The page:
A sure sign of spring in Arizona is the return of the Spring Tempe Festival of the Arts in Downtown Tempe. Now in its 42nd incarnation, the beloved Valley event returns just in time to take advantage of Arizona’s renowned weather, impressive creative community and leagues of Spring Training tourists from around the globe. This year’s festival boasts nearly 350 visual artists from all over the continent who flock to Tempe to commune with other creatives, display and sell their artwork, and enjoy a 3-day long celebration March 29th through the 31st along and around Downtown Tempe’s famed Mill Avenue and adjoining thoroughfares.
The festival takes place rain or shine from 10 am through 5:30 pm daily, with an outstanding assortment of art, artisans, live entertainment, food and drink, interactive activations for kids and families and open-air fun for all. The event is free to attend and draws upwards of 225,000 visitors including locals and tourists alike during the long weekend. Produced by the Downtown Tempe Foundation as one of its signature staples, this year’s spring festival brings fresh talent, artwork, musicians and opportunities to engage with the creative community. Arizona-based Karolina Adams is this festival’s Featured Artist, who specializes in ink and graphite creations. Adams illustrates life from within her head, with a quirky style and a touch of sophistication, mirroring her playful character with a serious core.
Part of the festival’s allure is the immersive experience stimulating all senses. Attendees enjoy wandering street performers, buskers, four programmed areas with live music including the Third Street Acoustic Space, the Unplugged Lounge and two stages; one at Centerpoint Plaza and another at Hayden Station. Attendees will enjoy an array of music including local favorites like The Sugar Thieves, Jake Dean Band, AZ Rhythm Connection, Karen O & The No No No’s, Walt Richardson Band, Haymarket Squares and performances by the Phoenix Conservatory of Music and many others.
Another popular aspect of the event are the numerous food and beverage options for all ages. Festival fare is found throughout the entire footprint including a Food Court featuring Blue Banjo BBQ, Island Noodles and Sally’s Corn on the Cob. Food trucks are a popular place to nosh on favorites like The Maine Lobster Lady, Waffle Crush and Yellowman Fry Bread. The Sweet Street area offers delectable edibles like Churro GoNutz, Curbside Crepes (offering sweet and savory crêpes) and Yummy Yummy Dole Whip. Attendees will encounter snack vendors spread throughout the festival including the likes of Country Lemonade, Eureka Old Fashioned Soda, Mustache Pretzels, Pura Vida Grinds, Sweet Pickins Kettle Corn and many more. Additionally, the Cottage Edibles area offers sweets, treats and cottage-industry style housemade goods, gifts and surprises like candles, soaps, bath bombs and more. Adults find respite and relaxation along with an assortment of Arizona-made, brewed and distilled spirits within three interconnected Beer & Wine Gardens including bottles for sale and samplings of wine from Arizona Stronghold Vineyards, Burning Tree Cellars, and Provisioner Wines among others, spirits from CaskWerks Distilling Company, Desert Diamond Distillery and more, as well as award-winning beers from local producers Pedal Haus Brewery and Four Peaks Brewing Company. Tickets are required for samplings and can be purchased online in advance or at the entrances to the 21+ Beer & Wine Garden areas day of.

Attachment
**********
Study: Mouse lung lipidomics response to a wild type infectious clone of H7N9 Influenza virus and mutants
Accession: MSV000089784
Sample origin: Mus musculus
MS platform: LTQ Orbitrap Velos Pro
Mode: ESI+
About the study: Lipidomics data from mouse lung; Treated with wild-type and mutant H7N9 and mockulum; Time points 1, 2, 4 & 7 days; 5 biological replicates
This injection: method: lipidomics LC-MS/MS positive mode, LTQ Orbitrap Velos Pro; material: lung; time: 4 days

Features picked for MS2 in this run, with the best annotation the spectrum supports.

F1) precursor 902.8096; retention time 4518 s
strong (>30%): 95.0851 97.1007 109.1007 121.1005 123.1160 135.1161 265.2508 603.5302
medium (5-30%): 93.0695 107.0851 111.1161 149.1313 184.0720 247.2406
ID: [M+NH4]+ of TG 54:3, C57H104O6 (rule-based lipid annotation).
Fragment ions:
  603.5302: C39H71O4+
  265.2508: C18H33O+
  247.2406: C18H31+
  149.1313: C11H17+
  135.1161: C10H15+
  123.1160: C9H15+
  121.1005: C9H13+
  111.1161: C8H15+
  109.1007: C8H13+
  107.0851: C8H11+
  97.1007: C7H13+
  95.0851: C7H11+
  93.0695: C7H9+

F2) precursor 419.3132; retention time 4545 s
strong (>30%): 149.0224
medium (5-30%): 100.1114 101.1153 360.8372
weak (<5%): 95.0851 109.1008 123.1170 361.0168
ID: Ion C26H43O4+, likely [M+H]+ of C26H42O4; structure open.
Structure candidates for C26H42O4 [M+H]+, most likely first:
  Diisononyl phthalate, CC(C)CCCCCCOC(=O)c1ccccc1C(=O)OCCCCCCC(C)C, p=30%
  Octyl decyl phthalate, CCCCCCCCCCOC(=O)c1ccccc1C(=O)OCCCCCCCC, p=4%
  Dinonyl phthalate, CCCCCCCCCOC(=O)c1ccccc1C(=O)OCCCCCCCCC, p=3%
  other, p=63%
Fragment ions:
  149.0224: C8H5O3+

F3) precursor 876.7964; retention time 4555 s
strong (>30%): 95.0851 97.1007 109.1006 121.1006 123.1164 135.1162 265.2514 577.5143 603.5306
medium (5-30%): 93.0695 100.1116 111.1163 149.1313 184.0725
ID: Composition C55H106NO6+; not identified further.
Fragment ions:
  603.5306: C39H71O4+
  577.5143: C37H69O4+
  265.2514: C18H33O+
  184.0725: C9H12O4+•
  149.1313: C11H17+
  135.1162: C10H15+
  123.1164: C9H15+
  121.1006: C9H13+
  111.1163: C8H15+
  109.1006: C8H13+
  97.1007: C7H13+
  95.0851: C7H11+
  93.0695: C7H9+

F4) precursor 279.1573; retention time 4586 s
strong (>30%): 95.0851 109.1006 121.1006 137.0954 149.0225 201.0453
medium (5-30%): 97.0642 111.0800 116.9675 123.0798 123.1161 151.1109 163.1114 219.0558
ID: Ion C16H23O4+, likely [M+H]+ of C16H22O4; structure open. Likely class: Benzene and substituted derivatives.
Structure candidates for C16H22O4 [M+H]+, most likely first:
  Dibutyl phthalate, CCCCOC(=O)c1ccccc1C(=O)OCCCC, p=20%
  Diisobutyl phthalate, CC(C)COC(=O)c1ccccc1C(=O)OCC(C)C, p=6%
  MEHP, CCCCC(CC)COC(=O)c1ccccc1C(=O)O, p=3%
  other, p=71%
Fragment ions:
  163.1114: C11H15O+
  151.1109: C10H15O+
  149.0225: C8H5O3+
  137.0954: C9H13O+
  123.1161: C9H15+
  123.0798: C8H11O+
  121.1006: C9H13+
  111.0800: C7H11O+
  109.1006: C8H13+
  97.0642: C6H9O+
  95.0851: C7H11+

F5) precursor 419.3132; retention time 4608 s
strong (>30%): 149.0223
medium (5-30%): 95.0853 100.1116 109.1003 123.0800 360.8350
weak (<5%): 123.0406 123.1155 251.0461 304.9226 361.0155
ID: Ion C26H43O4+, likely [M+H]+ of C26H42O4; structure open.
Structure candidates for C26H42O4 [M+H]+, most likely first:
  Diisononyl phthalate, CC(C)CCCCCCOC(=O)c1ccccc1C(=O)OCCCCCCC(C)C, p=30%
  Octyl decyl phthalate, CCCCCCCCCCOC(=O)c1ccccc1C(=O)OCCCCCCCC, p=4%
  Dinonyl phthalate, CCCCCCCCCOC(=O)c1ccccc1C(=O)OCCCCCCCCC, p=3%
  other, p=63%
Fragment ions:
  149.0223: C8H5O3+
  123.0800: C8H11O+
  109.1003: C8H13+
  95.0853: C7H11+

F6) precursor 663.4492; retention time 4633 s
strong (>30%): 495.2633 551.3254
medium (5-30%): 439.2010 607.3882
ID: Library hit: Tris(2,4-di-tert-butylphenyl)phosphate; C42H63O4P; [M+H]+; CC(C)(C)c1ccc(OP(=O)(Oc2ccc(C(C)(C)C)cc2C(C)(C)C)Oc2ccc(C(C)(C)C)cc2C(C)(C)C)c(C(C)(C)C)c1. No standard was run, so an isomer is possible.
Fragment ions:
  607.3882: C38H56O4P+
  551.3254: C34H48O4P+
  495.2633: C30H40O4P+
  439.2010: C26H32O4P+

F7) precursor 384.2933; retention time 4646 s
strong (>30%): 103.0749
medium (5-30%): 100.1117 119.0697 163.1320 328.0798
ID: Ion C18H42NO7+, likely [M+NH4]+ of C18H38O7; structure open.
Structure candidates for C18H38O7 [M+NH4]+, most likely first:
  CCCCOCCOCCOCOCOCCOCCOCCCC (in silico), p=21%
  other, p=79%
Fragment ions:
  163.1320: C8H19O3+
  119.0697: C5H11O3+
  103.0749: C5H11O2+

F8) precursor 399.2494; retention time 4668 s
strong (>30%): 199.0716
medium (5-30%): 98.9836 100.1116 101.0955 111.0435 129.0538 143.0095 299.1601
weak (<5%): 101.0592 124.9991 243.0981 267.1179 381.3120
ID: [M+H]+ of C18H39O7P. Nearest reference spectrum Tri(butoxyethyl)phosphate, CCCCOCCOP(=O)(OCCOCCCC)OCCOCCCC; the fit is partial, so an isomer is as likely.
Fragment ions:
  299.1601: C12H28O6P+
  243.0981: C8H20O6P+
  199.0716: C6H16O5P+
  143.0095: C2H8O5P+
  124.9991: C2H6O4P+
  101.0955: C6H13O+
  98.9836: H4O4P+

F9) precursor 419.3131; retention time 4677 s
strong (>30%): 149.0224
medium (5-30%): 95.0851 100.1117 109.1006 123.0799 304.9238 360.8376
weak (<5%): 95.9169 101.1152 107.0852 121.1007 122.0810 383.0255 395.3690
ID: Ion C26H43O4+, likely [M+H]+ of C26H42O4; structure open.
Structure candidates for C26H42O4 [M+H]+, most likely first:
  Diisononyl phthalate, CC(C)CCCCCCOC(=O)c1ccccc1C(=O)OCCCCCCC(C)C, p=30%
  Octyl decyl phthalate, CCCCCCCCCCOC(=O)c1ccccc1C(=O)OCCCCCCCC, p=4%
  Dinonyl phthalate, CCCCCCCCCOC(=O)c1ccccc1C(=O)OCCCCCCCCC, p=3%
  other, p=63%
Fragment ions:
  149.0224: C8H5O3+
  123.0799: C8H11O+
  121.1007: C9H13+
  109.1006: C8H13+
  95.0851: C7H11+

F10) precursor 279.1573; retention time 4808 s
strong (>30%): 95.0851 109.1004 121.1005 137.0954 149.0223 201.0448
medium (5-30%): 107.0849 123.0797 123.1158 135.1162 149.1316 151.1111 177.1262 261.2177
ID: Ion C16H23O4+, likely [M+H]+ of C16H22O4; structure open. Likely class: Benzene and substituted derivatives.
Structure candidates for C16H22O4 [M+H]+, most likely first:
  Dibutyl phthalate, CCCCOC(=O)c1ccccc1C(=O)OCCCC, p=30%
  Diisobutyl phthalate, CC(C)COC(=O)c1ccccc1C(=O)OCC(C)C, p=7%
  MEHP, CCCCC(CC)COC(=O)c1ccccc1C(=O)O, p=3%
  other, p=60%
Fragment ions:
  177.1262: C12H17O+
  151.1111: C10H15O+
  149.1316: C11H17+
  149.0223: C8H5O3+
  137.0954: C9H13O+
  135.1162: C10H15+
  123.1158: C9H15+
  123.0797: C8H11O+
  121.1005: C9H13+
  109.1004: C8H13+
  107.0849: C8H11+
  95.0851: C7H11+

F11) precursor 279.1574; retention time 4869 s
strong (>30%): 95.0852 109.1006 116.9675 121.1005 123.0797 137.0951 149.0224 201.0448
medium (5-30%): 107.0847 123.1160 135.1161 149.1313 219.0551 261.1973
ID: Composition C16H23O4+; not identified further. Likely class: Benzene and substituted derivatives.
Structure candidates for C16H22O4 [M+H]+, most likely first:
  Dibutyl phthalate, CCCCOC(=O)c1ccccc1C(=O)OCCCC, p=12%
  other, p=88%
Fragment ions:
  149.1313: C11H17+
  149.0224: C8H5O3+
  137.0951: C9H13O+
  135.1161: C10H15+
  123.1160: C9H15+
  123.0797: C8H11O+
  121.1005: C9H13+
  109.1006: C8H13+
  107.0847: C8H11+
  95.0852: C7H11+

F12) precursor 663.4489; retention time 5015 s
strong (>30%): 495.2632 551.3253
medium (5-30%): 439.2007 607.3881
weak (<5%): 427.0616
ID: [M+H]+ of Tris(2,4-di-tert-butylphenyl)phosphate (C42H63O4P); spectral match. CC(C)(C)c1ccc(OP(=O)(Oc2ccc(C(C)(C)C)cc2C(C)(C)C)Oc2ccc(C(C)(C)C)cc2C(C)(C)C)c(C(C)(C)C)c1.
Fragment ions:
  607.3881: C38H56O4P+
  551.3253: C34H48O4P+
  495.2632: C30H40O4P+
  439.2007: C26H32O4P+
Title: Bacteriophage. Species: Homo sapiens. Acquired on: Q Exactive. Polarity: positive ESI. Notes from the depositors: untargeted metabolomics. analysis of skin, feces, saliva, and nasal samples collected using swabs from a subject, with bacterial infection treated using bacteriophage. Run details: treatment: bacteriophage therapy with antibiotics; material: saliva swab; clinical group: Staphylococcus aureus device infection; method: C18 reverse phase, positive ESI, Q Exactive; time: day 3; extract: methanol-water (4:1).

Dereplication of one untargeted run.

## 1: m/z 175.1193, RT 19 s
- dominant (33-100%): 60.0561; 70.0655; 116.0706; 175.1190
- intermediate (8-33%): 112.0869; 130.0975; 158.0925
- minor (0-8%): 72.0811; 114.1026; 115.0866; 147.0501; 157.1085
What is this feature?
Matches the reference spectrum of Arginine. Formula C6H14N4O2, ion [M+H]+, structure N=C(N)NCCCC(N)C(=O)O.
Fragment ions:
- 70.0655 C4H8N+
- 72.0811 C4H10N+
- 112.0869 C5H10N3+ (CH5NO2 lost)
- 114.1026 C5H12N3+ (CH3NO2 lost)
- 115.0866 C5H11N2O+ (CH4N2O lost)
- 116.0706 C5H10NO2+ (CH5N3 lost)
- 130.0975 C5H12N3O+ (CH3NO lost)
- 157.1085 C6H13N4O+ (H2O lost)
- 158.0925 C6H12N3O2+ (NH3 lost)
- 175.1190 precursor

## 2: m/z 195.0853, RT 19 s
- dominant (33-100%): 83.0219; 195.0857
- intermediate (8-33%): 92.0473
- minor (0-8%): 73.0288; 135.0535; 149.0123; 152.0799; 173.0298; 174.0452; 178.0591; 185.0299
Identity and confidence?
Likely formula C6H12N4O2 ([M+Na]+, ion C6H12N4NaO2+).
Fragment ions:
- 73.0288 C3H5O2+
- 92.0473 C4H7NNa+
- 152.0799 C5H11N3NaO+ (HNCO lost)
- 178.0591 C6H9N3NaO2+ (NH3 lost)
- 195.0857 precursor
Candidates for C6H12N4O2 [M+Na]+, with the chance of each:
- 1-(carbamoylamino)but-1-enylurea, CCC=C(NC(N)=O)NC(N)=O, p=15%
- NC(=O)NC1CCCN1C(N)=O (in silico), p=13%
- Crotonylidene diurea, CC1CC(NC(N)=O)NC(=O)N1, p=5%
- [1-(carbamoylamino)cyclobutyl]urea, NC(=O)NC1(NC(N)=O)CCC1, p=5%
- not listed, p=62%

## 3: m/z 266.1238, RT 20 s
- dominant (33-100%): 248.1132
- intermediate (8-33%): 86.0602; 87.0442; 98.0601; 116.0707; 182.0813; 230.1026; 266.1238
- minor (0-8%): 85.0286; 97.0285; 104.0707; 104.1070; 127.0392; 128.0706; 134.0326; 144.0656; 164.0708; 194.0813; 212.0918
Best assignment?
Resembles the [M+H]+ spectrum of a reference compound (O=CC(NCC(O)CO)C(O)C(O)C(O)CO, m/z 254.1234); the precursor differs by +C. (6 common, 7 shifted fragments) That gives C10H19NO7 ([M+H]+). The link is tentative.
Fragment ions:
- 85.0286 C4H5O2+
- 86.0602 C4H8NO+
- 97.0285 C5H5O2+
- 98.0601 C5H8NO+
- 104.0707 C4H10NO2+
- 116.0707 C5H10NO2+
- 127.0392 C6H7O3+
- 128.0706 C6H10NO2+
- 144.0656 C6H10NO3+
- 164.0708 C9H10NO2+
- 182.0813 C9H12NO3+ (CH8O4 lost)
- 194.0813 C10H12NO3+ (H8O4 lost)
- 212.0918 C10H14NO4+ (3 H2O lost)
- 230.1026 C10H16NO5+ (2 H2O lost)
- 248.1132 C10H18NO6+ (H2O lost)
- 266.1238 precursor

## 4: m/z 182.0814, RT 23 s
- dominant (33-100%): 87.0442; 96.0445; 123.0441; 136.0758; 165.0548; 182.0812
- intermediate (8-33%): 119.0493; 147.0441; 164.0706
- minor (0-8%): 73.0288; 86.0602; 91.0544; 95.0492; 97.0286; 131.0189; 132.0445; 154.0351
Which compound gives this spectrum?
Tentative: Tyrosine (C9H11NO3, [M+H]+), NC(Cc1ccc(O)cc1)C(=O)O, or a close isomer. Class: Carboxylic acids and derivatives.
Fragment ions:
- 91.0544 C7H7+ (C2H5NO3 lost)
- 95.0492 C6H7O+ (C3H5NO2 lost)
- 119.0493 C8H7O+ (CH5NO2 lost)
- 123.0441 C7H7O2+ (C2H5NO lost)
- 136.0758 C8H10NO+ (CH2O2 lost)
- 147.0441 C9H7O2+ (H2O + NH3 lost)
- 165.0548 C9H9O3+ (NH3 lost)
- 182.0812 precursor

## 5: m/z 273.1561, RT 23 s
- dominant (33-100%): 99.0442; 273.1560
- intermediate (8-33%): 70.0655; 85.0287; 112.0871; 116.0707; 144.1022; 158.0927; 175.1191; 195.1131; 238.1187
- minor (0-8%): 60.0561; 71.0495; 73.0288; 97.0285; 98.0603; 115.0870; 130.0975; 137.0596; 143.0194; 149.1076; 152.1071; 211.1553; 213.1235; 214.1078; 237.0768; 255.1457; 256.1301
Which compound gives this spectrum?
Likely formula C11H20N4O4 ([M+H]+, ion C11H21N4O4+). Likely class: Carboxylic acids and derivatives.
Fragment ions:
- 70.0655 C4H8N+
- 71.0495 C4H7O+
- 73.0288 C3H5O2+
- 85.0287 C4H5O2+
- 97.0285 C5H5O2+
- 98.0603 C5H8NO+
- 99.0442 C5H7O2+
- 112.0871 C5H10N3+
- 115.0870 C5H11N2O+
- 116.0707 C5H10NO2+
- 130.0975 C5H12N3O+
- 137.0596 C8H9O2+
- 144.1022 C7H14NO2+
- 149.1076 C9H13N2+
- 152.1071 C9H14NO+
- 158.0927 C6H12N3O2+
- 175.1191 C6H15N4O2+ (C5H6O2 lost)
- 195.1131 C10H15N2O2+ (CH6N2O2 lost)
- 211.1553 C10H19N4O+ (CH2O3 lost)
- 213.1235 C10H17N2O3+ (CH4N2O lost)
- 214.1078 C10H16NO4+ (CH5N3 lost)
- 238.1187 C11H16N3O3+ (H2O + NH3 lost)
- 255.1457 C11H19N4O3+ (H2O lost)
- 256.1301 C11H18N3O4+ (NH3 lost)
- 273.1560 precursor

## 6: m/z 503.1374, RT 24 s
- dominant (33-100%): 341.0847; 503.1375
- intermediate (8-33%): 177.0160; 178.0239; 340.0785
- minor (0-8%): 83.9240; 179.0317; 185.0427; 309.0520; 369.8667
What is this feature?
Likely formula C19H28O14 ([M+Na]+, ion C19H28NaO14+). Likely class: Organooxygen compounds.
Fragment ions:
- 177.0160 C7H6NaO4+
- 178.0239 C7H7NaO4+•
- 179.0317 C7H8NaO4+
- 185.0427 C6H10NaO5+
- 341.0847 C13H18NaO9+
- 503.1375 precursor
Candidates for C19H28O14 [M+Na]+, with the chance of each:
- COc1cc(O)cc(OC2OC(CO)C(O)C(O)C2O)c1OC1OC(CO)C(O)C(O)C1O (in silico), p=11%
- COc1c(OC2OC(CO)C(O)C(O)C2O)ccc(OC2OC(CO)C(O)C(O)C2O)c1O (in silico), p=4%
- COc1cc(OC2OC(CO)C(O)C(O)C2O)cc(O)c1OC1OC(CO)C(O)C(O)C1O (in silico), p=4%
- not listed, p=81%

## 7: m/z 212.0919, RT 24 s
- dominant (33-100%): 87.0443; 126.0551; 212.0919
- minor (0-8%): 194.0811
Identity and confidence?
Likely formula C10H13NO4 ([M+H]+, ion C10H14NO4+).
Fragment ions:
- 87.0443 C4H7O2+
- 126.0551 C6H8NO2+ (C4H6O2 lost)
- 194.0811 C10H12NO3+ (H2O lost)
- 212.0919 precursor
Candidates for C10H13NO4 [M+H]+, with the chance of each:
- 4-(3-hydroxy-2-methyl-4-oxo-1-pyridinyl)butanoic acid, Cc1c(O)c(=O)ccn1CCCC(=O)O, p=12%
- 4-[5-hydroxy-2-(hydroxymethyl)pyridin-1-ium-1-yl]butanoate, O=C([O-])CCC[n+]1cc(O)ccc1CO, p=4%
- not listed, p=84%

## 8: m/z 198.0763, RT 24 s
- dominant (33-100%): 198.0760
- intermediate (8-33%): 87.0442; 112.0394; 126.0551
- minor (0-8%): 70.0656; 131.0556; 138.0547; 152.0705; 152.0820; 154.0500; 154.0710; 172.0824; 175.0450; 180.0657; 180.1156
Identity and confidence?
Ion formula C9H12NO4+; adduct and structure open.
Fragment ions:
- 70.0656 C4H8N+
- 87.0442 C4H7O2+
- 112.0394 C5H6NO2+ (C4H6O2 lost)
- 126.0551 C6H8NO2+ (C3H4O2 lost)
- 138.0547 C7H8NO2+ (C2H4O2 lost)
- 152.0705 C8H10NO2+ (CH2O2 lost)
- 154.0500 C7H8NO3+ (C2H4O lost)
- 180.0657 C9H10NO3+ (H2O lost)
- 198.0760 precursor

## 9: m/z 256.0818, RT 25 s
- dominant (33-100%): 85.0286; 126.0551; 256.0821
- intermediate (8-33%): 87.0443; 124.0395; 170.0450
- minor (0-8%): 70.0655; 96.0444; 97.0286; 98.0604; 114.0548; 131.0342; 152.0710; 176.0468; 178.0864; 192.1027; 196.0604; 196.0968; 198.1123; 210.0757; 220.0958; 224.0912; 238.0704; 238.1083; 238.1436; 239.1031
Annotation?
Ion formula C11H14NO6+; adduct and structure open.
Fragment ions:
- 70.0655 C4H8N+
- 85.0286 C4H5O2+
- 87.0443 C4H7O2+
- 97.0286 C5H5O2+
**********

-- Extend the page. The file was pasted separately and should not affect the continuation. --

Families are particularly drawn to the festival’s free admission and lively atmosphere. Kids Block is a hands-on interactive block for young artists and a youth exhibition featuring 300+ student works from around the Valley on display and for sale. Also featured is a spectacular array of K-12 art in the Young Artist Exhibition and Competition. Havin debuted at last fall’s 50th Fall Tempe Festival of the Arts, and back by popular demand is the Young Collectors program, wherein a child can begin their art collecting journey by purchasing their very own piece of art handcrafted by one of the professional artists vending at the festival for just $5.00, fostering a lifetime appreciation for the arts. Another family favorite is Chalk-A-Lot Street, with specially curated chalk murals done by professional artists. Guests may try their own hand at chalk muraling themselves in the Kids Block area.
“Two of our largest annual undertakings are the Spring and Fall Tempe Festival of the Arts, which have really put Arizona on the map with regard to North America’s amazing and vibrant art scene,” said the Kate Borders, the Executive Director of the Downtown Tempe Authority. Borders notes that “The community has come to know Tempe as the place to connect, share and sell a marvelous mix of handmade artwork, jewelry and cottage goods. With these festivals we’re not only supporting our local creative communities, we’re building bridges at a national level and bringing much-needed recognition to the explosive artistic output found right here in Arizona — and that’s part and parcel to our organization’s mission.”
While parking and ADA accessible parking are available at select parking garages, street meters and paid lots around Tempe, the most convenient ways in and out of the festival are by bike, foot or public transport including Valley Metro’s Light Rail, which runs throughout the Valley to nearby stops in Downtown Tempe including the 3rd Street and Mill Avenue stop, as well as the Tempe Transportation Center located at Veterans Way and College Avenue.